Is It Safe To Eat Raw Eggs?

Learn this quick trick to have it risk-free.

IMAGE Miguel Nacianceno

Many recipes, such as mayonnaise, edible cookie dough, authentic carbonara and tiramisu, and some pie fillings, call for uncooked eggs. But consuming raw eggs puts you at a greater risk of foodborne illness. What to do?

This recipe doesn't contain raw eggs-it's safe to keep refrigerated for a couple of days!

Use pasteurized eggs and egg products.

“Pasteurization” is a process of heating food gently enough to not to change the properties of a food product, but high enough to kill bacteria that may otherwise cause foodborne illnesses. In the case of raw eggs, pasteurization assures the elimination of salmonella which causes food poisoning.

Don’t be too scared if you’ve accidentally eaten raw, unpasteurized egg though! The chances of salmonella contamination are actually quite low. However, if you’re planning to share your food with children, pregnant women, immunocompromised individuals, or are planning to sell your products, then it is imperative that you only use pasteurized eggs.

Locally, you might not find this in the supermarket. Instead, you can buy them directly from sources like OVONOVOThey sell bottles and packets of egg yolks, egg whites, or whole eggs you can refrigerate or freeze.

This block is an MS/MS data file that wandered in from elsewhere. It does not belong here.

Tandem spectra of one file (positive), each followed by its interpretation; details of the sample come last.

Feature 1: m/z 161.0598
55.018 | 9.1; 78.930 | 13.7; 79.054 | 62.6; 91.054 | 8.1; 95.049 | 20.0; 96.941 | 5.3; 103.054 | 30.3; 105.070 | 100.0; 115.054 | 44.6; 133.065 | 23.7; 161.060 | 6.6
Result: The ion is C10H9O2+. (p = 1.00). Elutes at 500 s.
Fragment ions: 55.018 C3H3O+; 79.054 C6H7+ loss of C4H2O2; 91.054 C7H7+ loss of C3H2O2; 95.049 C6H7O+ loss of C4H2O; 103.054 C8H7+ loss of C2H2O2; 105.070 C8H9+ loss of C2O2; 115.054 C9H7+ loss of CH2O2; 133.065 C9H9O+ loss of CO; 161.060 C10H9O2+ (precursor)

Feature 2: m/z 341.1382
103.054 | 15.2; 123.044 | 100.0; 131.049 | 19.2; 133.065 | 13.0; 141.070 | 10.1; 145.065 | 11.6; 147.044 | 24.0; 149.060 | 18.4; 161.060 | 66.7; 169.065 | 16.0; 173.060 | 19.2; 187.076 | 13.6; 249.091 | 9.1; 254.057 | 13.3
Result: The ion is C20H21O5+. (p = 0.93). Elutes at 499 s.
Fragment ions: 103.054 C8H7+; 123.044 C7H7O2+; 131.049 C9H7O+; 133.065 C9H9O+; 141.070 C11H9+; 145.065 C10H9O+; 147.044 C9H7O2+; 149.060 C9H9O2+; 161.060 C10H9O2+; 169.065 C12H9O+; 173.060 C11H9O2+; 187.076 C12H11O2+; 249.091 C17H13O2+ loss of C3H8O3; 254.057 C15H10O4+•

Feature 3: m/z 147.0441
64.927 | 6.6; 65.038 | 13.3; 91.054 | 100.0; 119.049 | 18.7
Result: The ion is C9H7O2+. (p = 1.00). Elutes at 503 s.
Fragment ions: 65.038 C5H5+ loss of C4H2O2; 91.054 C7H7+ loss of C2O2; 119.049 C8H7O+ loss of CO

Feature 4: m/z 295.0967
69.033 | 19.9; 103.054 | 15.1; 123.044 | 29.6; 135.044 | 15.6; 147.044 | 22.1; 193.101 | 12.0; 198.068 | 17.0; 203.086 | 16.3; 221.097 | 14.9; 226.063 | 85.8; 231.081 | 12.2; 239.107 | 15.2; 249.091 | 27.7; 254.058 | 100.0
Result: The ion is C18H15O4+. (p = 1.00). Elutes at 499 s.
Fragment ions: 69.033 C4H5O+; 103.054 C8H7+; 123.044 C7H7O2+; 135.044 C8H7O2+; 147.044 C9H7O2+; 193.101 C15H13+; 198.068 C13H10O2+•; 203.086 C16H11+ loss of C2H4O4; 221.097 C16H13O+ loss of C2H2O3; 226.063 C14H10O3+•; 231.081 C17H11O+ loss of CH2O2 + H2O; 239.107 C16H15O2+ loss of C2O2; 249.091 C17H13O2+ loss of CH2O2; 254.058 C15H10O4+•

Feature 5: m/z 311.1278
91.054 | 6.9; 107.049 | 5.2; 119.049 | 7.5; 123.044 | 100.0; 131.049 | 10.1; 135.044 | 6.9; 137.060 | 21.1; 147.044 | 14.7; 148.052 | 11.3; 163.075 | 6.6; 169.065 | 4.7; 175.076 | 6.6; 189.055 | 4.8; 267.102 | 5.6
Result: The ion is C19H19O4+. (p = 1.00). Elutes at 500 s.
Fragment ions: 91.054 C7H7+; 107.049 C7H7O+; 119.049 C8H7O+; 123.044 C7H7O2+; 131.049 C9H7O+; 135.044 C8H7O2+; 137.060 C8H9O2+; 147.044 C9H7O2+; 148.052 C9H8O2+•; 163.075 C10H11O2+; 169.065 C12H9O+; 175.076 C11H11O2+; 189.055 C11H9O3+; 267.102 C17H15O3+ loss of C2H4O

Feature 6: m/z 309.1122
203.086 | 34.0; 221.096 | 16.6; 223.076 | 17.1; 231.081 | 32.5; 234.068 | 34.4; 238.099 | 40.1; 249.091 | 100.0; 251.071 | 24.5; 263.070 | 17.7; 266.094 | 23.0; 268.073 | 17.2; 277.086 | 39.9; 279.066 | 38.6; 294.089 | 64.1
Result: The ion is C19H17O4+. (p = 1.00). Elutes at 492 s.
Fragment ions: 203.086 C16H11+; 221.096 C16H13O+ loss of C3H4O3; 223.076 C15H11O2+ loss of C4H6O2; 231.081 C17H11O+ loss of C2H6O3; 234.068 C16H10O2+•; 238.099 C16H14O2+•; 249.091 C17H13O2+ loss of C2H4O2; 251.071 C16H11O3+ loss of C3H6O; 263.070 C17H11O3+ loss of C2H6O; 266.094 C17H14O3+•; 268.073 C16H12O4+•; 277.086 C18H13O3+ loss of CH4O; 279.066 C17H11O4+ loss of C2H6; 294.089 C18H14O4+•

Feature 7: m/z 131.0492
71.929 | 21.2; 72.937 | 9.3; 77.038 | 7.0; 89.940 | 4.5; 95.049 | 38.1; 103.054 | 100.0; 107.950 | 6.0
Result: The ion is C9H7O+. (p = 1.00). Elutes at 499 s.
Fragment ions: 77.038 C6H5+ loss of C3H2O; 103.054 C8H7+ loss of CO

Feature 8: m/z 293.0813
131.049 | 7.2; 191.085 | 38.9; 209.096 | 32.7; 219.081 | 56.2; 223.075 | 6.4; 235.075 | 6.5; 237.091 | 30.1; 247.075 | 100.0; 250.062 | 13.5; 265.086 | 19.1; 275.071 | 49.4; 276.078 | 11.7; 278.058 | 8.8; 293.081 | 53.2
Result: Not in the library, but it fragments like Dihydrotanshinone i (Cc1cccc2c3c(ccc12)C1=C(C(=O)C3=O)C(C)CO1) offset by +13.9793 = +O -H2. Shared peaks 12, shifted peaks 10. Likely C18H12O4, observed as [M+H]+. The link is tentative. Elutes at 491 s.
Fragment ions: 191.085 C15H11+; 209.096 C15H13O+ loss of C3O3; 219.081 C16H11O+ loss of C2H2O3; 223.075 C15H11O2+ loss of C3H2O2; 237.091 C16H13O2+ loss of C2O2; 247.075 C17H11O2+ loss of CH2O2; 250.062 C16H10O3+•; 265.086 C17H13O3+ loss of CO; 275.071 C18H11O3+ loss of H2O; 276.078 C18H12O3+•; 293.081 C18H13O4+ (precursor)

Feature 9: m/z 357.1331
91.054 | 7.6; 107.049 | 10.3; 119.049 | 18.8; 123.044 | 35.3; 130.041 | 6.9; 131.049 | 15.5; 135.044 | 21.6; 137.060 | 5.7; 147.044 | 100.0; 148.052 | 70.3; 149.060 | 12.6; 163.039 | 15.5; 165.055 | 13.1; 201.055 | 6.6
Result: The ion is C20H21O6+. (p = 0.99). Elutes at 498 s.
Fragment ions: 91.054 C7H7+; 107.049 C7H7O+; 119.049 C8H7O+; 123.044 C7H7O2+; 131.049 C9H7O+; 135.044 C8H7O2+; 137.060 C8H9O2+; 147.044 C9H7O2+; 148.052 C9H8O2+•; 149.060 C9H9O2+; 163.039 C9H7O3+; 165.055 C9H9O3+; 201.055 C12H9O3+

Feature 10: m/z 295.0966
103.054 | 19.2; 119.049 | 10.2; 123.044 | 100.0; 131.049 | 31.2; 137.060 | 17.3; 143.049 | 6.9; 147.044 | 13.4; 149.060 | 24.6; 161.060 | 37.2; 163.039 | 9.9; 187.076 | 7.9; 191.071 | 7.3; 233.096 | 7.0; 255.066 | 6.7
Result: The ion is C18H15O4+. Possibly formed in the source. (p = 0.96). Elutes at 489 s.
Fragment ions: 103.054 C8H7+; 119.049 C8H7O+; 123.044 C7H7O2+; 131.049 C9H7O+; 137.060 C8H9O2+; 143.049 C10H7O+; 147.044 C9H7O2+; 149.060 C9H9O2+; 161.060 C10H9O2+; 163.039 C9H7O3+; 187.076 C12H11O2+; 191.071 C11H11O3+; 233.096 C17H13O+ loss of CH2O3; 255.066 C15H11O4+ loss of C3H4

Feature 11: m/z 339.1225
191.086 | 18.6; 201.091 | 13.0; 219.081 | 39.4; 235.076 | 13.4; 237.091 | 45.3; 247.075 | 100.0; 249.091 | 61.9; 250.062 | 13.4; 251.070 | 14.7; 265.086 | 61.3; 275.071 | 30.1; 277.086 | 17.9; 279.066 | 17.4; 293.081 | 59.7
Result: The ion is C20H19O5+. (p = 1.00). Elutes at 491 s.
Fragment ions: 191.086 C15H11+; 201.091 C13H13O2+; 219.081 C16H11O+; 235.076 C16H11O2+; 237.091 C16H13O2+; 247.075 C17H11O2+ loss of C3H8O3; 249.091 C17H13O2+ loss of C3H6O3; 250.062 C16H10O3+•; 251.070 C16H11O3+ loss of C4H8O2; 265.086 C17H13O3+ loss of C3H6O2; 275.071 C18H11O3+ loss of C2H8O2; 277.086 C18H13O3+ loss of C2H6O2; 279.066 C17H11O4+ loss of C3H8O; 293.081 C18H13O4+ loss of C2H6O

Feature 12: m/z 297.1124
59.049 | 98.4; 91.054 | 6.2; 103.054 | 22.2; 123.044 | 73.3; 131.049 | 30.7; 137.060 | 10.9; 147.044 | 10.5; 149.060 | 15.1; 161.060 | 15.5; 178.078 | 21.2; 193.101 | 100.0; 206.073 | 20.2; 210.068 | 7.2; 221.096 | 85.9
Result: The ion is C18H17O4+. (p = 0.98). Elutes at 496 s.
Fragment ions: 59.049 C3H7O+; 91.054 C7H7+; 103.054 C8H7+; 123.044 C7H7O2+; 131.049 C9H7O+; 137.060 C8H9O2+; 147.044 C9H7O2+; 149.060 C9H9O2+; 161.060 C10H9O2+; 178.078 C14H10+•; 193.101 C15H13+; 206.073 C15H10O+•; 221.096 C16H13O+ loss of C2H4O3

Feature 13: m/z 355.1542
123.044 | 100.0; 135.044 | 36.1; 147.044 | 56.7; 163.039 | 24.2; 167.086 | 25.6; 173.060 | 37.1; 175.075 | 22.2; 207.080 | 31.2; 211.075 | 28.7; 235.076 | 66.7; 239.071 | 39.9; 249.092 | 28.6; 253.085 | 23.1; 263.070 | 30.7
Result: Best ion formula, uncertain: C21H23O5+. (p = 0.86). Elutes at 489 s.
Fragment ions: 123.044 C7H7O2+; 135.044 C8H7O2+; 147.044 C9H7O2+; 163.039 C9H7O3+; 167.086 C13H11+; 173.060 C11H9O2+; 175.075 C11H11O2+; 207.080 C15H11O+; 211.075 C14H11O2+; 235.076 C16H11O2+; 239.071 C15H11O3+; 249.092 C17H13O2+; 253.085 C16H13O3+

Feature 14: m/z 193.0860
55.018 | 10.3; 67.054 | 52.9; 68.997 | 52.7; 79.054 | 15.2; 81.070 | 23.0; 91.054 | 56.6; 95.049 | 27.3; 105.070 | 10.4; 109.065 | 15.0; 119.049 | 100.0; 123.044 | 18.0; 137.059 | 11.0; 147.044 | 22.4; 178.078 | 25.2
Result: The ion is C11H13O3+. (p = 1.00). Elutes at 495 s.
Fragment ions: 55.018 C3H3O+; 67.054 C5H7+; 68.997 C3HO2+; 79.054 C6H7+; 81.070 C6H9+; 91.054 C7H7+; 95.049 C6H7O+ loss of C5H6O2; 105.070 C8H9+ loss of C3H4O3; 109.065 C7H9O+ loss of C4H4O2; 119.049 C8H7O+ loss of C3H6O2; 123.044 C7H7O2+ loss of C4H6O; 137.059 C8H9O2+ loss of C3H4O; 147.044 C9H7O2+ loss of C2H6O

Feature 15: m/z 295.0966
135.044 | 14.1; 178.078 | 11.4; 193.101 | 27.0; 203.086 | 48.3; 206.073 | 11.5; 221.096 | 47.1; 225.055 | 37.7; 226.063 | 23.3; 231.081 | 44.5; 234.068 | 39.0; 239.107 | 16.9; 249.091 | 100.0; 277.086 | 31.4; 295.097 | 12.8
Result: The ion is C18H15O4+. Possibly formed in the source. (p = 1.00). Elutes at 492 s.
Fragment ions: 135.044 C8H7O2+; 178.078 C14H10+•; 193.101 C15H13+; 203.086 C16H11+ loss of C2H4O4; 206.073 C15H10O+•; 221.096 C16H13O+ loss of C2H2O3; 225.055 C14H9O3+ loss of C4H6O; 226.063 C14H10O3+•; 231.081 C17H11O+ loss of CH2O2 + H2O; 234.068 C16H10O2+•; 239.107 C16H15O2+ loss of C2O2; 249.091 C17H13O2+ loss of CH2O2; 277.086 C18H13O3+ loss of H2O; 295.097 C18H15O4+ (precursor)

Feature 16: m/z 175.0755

Another option is to adapt the recipes by gently cooking the eggs. Mix the egg and sugar (or any liquid called for in the recipe)—¼ cup sugar or liquid per egg—and cook over low heat, stirring continuously, until it reaches 160 degrees F (71 degrees C). (Be careful not to overheat the eggs and accidentally make sweet scrambled eggs.) Cool the heated egg mixture in an ice bath then proceed with the recipe.

What if your recipe isn’t sweet?

Place your eggs in a pot of water, and heat until you reach 142 degrees F (61 degrees C). Maintain that heat for three minutes. (It’s important you don’t heat it any further.) Then cool down your eggs by rinsing in cold water. You can now store it in the refrigerator for immediate or later use.

Feature was published in the January/February 2012 issue of Yummy magazine. Edits have been made by the editors.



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